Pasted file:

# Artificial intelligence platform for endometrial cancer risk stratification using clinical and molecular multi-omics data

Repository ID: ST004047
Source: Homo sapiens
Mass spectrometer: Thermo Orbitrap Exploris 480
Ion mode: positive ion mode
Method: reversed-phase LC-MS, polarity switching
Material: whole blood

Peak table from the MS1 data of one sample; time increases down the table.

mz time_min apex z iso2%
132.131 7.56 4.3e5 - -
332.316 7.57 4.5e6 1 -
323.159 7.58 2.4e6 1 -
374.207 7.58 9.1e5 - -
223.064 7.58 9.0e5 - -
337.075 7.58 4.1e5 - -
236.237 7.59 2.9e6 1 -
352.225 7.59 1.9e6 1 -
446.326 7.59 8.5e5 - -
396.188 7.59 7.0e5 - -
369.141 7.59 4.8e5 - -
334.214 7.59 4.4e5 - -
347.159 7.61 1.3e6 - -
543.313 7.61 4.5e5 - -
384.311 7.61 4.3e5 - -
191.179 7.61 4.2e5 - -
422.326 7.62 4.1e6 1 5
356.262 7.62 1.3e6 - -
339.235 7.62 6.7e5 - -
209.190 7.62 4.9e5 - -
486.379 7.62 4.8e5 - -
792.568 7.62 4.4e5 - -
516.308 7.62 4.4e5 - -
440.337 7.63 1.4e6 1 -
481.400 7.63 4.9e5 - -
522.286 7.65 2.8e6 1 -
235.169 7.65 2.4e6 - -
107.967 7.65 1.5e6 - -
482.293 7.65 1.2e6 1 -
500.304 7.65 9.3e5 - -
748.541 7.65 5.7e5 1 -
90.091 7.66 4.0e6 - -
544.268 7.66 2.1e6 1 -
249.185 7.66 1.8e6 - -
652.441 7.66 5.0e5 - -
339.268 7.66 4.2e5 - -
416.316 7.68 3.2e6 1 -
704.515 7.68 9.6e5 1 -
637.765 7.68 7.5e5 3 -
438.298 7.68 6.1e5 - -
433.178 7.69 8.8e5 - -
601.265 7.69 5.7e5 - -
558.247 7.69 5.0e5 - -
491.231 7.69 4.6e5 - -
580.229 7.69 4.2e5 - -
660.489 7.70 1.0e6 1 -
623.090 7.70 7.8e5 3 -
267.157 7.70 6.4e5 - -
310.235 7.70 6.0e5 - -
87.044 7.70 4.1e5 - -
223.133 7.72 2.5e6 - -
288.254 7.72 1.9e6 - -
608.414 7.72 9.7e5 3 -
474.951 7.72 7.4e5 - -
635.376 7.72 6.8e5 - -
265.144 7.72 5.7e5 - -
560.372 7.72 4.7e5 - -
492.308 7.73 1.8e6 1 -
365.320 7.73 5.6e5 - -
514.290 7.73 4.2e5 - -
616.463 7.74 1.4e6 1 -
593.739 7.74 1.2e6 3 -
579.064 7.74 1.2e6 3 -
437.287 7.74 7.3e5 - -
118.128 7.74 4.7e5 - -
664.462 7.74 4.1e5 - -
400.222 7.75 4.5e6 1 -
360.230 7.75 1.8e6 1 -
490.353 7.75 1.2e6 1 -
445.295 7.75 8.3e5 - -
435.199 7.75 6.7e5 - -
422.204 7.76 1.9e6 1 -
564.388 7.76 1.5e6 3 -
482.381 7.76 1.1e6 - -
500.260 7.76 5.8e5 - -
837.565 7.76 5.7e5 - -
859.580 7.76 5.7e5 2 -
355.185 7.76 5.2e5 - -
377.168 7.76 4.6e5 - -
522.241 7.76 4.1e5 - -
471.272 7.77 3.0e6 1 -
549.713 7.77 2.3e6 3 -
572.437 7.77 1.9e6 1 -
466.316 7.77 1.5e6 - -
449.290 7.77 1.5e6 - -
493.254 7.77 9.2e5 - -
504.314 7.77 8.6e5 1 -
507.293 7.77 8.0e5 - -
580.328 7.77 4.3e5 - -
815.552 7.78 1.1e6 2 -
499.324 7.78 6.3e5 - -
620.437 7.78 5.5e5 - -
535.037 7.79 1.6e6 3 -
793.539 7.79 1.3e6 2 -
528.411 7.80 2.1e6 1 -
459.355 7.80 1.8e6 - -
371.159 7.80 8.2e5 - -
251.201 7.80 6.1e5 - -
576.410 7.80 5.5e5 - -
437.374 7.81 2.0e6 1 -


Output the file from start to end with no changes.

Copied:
# Artificial intelligence platform for endometrial cancer risk stratification using clinical and molecular multi-omics data

Repository ID: ST004047
Source: Homo sapiens
Mass spectrometer: Thermo Orbitrap Exploris 480
Ion mode: positive ion mode
Method: reversed-phase LC-MS, polarity switching
Material: whole blood

Peak table from the MS1 data of one sample; time increases down the table.

mz time_min apex z iso2%
132.131 7.56 4.3e5 - -
332.316 7.57 4.5e6 1 -
323.159 7.58 2.4e6 1 -
374.207 7.58 9.1e5 - -
223.064 7.58 9.0e5 - -
337.075 7.58 4.1e5 - -
236.237 7.59 2.9e6 1 -
352.225 7.59 1.9e6 1 -
446.326 7.59 8.5e5 - -
396.188 7.59 7.0e5 - -
369.141 7.59 4.8e5 - -
334.214 7.59 4.4e5 - -
347.159 7.61 1.3e6 - -
543.313 7.61 4.5e5 - -
384.311 7.61 4.3e5 - -
191.179 7.61 4.2e5 - -
422.326 7.62 4.1e6 1 5
356.262 7.62 1.3e6 - -
339.235 7.62 6.7e5 - -
209.190 7.62 4.9e5 - -
486.379 7.62 4.8e5 - -
792.568 7.62 4.4e5 - -
516.308 7.62 4.4e5 - -
440.337 7.63 1.4e6 1 -
481.400 7.63 4.9e5 - -
522.286 7.65 2.8e6 1 -
235.169 7.65 2.4e6 - -
107.967 7.65 1.5e6 - -
482.293 7.65 1.2e6 1 -
500.304 7.65 9.3e5 - -
748.541 7.65 5.7e5 1 -
90.091 7.66 4.0e6 - -
544.268 7.66 2.1e6 1 -
249.185 7.66 1.8e6 - -
652.441 7.66 5.0e5 - -
339.268 7.66 4.2e5 - -
416.316 7.68 3.2e6 1 -
704.515 7.68 9.6e5 1 -
637.765 7.68 7.5e5 3 -
438.298 7.68 6.1e5 - -
433.178 7.69 8.8e5 - -
601.265 7.69 5.7e5 - -
558.247 7.69 5.0e5 - -
491.231 7.69 4.6e5 - -
580.229 7.69 4.2e5 - -
660.489 7.70 1.0e6 1 -
623.090 7.70 7.8e5 3 -
267.157 7.70 6.4e5 - -
310.235 7.70 6.0e5 - -
87.044 7.70 4.1e5 - -
223.133 7.72 2.5e6 - -
288.254 7.72 1.9e6 - -
608.414 7.72 9.7e5 3 -
474.951 7.72 7.4e5 - -
635.376 7.72 6.8e5 - -
265.144 7.72 5.7e5 - -
560.372 7.72 4.7e5 - -
492.308 7.73 1.8e6 1 -
365.320 7.73 5.6e5 - -
514.290 7.73 4.2e5 - -
616.463 7.74 1.4e6 1 -
593.739 7.74 1.2e6 3 -
579.064 7.74 1.2e6 3 -
437.287 7.74 7.3e5 - -
118.128 7.74 4.7e5 - -
664.462 7.74 4.1e5 - -
400.222 7.75 4.5e6 1 -
360.230 7.75 1.8e6 1 -
490.353 7.75 1.2e6 1 -
445.295 7.75 8.3e5 - -
435.199 7.75 6.7e5 - -
422.204 7.76 1.9e6 1 -
564.388 7.76 1.5e6 3 -
482.381 7.76 1.1e6 - -
500.260 7.76 5.8e5 - -
837.565 7.76 5.7e5 - -
859.580 7.76 5.7e5 2 -
355.185 7.76 5.2e5 - -
377.168 7.76 4.6e5 - -
522.241 7.76 4.1e5 - -
471.272 7.77 3.0e6 1 -
549.713 7.77 2.3e6 3 -
572.437 7.77 1.9e6 1 -
466.316 7.77 1.5e6 - -
449.290 7.77 1.5e6 - -
493.254 7.77 9.2e5 - -
504.314 7.77 8.6e5 1 -
507.293 7.77 8.0e5 - -
580.328 7.77 4.3e5 - -
815.552 7.78 1.1e6 2 -
499.324 7.78 6.3e5 - -
620.437 7.78 5.5e5 - -
535.037 7.79 1.6e6 3 -
793.539 7.79 1.3e6 2 -
528.411 7.80 2.1e6 1 -
459.355 7.80 1.8e6 - -
371.159 7.80 8.2e5 - -
251.201 7.80 6.1e5 - -
576.410 7.80 5.5e5 - -
437.374 7.81 2.0e6 1 -